Jordan goes green

Amman deploys solar-powered car-charging stations
Friday 11/09/2015
NETenergy employees stand next to a car filling up electric power.

Amman - It is obvious that Jordan is go­ing green. From solar-powered lights and solar plants to wind turbines across the country, Jordan is trying to alleviate soaring fuel costs. Several projects were launched to address an un­precedented budget deficit and use resources more efficiently.
The kingdom’s energy sector will undergo significant changes in the next 15 years in line with the Energy Master Plan, which is expected to inject about $18 billion of public and private-sector capital into the effort.
The plan is to cover all the energy sector’s activities through utilisa­tion of natural resources to electric­ity tariff levels, including energy de­mand, power sector development, gas distribution, oil refining and, most importantly, renewable en­ergy.
A recent addition is the solar-pow­ered electric vehicle (EV) charging station programme, which is to be operational by the end of the year.
The number of privately owned cars in Jordan is expected to total 1.35 million at the end of 2015, an increase of about 65,000 over 2014, according to an official at the Driver and Vehicle License Department.
Amman, home to nearly 4 mil­lion people, will accommodate about 25,000 additional cars in 2015, bringing the number of vehicles in the city to 510,000, the official said.
Wissam Rabadi, chief of party at the Jordan Competitiveness Pro­gramme (JCP) in the US Agency for International Development (USAID), said Jordanian-American investor Said Al-Hallaj is setting up charg­ing stations. Hallaj is co-founder and chief executive officer of AllCell Technologies, a US company.
Rabadi said Hallaj set up NETen­ergy, which has signed a deal with the Greater Amman Municipality (GAM), to set up charging stations in Jordan.
Hallaj said his goal is to “deploy ten solar charging stations in the next few months and then deploy 3,000 charging stations with 30 MWp [megawatt peak] solar PV sys­tem over the next ten years”.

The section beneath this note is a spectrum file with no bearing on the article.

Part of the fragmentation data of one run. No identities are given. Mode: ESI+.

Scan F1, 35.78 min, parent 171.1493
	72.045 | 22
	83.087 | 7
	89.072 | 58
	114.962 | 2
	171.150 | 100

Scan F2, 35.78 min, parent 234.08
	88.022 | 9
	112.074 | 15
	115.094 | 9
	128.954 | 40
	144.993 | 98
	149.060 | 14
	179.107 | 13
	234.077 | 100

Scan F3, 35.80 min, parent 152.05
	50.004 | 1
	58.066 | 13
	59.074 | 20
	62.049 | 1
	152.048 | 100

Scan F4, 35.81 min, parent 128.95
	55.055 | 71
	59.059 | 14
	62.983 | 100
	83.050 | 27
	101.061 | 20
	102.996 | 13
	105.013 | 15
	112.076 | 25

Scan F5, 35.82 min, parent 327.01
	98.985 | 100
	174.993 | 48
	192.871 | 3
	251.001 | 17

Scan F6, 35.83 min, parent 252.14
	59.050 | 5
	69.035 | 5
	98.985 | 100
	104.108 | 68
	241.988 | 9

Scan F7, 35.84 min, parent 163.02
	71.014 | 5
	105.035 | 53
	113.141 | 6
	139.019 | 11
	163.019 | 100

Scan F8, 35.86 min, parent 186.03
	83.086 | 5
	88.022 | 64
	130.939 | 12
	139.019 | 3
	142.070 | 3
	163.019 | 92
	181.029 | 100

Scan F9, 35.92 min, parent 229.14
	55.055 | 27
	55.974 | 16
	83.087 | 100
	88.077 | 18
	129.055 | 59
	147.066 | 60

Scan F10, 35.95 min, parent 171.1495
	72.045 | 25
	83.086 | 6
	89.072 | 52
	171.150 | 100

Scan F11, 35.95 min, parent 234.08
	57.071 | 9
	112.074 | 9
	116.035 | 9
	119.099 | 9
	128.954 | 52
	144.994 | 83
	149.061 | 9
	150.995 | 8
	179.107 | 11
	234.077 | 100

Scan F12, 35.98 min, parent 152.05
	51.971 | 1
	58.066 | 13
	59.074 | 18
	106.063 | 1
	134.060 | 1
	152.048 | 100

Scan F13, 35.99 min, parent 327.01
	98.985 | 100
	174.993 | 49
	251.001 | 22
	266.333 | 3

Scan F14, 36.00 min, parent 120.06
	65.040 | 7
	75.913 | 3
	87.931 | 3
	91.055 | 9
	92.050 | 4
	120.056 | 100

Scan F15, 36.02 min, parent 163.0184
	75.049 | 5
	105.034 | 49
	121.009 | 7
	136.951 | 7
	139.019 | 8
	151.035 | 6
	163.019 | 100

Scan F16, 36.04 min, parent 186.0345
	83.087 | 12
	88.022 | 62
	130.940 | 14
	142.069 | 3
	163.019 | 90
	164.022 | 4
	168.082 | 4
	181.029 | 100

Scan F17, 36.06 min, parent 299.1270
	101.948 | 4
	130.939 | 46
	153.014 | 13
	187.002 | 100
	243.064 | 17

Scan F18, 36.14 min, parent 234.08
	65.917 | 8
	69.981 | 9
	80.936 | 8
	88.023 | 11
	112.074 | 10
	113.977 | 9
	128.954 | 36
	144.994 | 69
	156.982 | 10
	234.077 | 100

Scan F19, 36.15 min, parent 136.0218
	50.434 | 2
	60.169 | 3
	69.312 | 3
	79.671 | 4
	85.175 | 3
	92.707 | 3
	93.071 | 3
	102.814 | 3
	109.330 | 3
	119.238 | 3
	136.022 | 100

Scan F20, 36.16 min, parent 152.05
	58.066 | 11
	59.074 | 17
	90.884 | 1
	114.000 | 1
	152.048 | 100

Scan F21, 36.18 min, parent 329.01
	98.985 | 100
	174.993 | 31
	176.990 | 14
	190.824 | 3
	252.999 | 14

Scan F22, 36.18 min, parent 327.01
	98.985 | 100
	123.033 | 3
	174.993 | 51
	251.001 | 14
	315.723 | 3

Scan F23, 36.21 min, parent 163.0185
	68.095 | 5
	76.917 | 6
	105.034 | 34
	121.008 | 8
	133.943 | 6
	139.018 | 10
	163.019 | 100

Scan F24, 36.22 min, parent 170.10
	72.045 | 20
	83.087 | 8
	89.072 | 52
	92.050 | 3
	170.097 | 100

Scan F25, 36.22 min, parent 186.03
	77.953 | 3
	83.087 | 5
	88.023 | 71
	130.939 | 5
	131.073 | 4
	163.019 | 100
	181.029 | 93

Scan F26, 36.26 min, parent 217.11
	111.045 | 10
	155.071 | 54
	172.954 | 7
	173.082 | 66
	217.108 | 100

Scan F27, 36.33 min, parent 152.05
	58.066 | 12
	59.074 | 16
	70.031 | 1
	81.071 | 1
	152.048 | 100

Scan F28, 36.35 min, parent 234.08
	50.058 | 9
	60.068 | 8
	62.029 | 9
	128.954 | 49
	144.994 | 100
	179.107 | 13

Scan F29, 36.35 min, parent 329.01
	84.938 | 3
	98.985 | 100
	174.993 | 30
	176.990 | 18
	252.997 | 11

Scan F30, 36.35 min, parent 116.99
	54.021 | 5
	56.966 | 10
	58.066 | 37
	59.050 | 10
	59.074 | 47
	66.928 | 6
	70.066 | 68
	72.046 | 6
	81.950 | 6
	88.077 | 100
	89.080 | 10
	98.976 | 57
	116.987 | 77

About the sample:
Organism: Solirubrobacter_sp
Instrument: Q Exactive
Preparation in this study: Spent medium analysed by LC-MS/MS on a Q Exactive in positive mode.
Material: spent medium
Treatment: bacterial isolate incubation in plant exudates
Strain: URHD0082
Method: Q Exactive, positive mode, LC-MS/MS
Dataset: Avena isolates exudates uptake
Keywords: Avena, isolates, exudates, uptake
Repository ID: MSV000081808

“Jordan’s government has passed laws that provide full tax and fee exemption for zero-emission vehi­cles,” he said. “In addition, driving electric cars near 120 kilometres costs around $2.50, as opposed to nearly $10 for gasoline-engine cars.
“Because of the savings, we be­lieve that electric cars will be popu­lar in Jordan.”
GAM signed a deal in May with Noor Jordan Transport Company, which operates Taxi Moumayaz, to use environmentally friendly vehi­cles. The firm is to replace 300 cars with hybrid vehicles and up to 100 cars with electric vehicles at a value of $13 million.
Ayman Smadi, executive direc­tor of GAM’s transport and traffic department, said the agreement is part of the municipality’s vision of protecting the environment.
Currently, electric cars are used by the prime minister, the lower house speaker, senate president and other top-ranking officials.
“We’d like to see more electric cars on the road and we’ll continue to exert every means to work with all concerned authorities on amend­ing legislation to allow for more ef­ficient use of the charging stations,” Rabadi said.
Hallaj said he plans to “work closely with the private and public sectors in Jordan to highlight the en­vironmental and economic benefits of zero-emission vehicles and help grow the EV market in Jordan”.
Jordan has more than 330 sunny days a year. Daily average solar ir­radiance on a horizontal surface ranges from 5-7 kilowatts per square metre, one of the highest figures in the world.
“Our solar EV charging network will be completely powered by solar energy and will lead to zero emis­sion by the thousands of vehicles that benefit from charging from the network,” Hallaj said.
“We expect the demand to pick up once a robust and cost-effective EV charging network is deployed in Jordan and to see the numbers of electric cars grow to thousands per year in the next three to five years,” he added.
Each charging station requires a battery pack of 6,000-8,000 cells, Hallaj said. Initially, each station will have a capacity to charge five cars per day. When the project is completed, the stations will be able to charge 10,000 vehicles a day.
The project follows successful testing in 2011 of an off-grid solar car charging station in Amman.